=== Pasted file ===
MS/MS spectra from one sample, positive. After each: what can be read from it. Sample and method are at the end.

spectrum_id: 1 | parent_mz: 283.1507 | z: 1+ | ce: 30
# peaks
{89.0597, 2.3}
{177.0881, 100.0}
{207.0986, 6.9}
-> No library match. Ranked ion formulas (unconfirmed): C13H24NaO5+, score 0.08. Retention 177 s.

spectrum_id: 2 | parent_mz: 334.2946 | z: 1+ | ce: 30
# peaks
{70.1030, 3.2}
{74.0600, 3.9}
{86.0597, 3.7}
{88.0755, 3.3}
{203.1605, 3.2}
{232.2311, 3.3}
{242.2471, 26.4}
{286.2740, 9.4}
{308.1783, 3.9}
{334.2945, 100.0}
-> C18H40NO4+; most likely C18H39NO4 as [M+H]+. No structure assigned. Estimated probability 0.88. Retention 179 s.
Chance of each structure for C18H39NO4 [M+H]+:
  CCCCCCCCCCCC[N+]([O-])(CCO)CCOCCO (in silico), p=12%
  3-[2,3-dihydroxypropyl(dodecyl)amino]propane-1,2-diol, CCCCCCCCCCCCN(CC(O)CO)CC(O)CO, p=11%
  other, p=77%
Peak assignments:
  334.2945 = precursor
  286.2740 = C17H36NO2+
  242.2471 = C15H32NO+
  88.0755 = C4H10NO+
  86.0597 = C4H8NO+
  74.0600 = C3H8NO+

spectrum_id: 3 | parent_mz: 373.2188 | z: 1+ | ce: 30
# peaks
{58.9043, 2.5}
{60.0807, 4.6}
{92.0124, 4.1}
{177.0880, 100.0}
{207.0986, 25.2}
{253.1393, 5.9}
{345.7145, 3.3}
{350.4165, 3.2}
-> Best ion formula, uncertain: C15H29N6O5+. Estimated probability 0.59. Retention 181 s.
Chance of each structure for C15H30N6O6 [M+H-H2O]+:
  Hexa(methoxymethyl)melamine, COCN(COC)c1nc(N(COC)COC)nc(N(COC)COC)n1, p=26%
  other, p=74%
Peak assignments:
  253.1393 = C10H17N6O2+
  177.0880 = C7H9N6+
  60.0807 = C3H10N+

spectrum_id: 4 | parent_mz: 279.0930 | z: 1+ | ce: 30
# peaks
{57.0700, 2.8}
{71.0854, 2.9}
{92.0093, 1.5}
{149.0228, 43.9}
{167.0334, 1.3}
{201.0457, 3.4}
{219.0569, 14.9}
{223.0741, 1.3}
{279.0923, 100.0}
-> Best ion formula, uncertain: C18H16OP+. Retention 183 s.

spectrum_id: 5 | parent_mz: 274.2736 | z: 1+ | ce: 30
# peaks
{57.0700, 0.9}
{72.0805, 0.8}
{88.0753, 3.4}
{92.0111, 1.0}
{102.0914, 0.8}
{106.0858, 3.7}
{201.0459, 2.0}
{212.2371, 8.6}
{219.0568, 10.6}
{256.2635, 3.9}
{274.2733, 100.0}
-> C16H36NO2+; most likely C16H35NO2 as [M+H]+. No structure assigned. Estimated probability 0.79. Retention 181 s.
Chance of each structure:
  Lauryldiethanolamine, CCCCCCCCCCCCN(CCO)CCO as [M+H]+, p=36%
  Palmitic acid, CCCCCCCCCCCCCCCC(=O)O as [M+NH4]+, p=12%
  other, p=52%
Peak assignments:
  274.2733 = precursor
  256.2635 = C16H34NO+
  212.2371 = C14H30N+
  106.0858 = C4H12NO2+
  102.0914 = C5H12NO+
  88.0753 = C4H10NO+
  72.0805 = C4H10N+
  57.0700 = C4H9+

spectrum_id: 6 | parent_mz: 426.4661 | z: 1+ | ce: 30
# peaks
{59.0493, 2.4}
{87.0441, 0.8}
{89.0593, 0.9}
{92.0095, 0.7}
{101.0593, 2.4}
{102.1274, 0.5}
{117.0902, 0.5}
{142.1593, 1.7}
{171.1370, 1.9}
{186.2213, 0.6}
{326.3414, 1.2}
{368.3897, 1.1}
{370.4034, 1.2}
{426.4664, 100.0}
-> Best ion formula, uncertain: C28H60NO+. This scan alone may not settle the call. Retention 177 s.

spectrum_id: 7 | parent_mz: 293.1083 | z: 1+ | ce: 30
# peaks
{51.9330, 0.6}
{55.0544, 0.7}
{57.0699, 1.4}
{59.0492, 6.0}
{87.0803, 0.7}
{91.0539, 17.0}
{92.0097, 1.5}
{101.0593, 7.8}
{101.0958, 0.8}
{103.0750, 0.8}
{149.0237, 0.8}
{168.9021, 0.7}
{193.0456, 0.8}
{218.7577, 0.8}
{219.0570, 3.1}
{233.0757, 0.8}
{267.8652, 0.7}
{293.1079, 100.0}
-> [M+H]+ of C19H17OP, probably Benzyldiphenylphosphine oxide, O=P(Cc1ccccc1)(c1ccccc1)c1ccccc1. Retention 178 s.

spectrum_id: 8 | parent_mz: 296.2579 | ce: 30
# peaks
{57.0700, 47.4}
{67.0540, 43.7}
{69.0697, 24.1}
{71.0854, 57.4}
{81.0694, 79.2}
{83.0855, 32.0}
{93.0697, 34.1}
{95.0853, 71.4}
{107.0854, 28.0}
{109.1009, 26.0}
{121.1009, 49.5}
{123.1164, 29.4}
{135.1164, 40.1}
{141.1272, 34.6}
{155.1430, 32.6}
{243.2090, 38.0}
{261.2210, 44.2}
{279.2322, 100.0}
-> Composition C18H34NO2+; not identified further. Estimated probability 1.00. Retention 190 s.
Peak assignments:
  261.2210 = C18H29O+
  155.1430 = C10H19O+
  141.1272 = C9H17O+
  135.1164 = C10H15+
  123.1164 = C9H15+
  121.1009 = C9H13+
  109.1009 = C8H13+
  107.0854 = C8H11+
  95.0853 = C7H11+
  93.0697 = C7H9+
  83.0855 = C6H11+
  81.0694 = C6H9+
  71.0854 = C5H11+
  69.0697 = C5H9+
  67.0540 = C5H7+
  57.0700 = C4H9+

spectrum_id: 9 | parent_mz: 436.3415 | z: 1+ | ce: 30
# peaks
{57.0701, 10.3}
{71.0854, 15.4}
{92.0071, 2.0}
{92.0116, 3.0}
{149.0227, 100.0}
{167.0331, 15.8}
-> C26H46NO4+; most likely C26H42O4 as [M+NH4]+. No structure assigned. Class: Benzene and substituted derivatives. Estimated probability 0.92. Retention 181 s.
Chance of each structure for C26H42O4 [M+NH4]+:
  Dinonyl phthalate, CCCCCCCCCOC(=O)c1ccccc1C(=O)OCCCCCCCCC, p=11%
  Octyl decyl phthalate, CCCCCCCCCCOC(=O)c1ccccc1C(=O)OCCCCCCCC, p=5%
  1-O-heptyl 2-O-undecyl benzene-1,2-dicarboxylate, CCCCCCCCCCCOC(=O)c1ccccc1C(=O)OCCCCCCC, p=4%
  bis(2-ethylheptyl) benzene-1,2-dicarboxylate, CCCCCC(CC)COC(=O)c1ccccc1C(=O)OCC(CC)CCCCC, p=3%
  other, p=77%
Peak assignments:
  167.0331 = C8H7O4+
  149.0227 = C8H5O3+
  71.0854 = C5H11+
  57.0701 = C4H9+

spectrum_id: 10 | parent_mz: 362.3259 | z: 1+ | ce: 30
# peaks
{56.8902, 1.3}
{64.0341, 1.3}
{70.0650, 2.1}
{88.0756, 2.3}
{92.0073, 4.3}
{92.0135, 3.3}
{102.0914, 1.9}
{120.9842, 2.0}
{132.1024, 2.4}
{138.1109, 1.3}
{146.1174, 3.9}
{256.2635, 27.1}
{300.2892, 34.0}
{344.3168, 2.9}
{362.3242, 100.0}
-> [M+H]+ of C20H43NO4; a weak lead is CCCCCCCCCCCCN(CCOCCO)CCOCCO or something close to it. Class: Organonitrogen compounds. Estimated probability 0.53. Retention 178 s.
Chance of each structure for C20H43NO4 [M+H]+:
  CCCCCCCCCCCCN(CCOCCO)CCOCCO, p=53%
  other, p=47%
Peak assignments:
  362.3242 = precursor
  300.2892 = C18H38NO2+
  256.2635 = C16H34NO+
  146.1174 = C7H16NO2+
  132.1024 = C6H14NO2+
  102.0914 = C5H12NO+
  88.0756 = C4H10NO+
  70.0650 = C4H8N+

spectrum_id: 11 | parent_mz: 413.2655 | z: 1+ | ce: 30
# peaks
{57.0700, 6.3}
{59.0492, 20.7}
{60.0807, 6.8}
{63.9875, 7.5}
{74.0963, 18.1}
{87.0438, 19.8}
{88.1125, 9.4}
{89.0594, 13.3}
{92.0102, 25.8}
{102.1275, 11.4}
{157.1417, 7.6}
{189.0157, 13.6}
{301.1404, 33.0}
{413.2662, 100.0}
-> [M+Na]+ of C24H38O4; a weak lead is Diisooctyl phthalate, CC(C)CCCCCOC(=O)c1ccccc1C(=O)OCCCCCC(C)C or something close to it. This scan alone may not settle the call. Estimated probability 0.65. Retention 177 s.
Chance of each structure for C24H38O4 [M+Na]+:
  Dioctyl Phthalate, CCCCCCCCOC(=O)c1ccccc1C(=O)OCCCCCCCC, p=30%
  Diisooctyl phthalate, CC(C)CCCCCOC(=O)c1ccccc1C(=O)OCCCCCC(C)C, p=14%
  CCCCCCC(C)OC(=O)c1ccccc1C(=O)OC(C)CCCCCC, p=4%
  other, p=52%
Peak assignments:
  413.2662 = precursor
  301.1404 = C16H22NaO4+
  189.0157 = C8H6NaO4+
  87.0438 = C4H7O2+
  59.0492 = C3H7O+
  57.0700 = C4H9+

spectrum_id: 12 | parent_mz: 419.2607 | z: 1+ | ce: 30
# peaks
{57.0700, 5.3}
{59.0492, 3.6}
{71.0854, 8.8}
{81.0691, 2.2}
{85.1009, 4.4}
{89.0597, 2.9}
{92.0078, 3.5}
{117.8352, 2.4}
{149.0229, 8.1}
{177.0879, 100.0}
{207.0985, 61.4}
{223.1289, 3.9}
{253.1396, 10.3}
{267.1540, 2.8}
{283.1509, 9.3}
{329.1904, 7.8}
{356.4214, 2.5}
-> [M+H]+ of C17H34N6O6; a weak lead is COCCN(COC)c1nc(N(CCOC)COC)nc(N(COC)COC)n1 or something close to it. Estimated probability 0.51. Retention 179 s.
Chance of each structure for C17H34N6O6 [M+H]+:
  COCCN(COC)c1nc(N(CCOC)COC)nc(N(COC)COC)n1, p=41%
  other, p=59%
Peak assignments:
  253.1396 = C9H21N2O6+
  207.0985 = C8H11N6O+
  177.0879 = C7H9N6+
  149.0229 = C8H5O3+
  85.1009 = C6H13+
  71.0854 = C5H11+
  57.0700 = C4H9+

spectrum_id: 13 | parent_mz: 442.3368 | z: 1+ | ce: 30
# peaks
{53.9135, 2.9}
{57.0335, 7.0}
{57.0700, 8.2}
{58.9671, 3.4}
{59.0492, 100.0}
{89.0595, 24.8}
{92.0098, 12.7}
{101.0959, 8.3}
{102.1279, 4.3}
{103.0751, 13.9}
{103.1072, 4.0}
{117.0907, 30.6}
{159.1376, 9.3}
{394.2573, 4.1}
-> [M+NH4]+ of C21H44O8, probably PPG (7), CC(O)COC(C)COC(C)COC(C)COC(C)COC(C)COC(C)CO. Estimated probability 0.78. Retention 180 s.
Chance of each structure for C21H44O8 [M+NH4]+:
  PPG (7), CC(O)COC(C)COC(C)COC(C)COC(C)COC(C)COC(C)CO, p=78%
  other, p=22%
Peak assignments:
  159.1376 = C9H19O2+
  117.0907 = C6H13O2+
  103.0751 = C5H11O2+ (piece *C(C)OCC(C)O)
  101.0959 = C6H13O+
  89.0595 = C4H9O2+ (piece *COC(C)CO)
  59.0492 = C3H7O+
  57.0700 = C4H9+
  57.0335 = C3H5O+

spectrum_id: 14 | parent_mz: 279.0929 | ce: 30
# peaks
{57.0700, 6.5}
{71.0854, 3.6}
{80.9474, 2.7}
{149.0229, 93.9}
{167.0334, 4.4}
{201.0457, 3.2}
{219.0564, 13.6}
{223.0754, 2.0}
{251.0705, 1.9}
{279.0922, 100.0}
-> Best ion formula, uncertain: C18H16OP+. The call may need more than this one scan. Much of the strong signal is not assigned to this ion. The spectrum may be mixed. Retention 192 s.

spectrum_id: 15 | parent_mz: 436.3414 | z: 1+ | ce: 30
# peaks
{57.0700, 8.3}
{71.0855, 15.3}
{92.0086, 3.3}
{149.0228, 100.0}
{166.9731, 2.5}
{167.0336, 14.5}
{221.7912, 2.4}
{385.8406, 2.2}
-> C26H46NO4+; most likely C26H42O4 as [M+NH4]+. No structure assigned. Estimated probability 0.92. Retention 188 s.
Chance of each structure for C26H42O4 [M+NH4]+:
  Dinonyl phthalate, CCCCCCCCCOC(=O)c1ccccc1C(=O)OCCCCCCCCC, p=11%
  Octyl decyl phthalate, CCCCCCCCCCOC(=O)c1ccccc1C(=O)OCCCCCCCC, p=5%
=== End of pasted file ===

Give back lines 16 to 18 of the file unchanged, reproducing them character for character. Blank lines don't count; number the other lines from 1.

{242.2471, 26.4}
{286.2740, 9.4}
{308.1783, 3.9}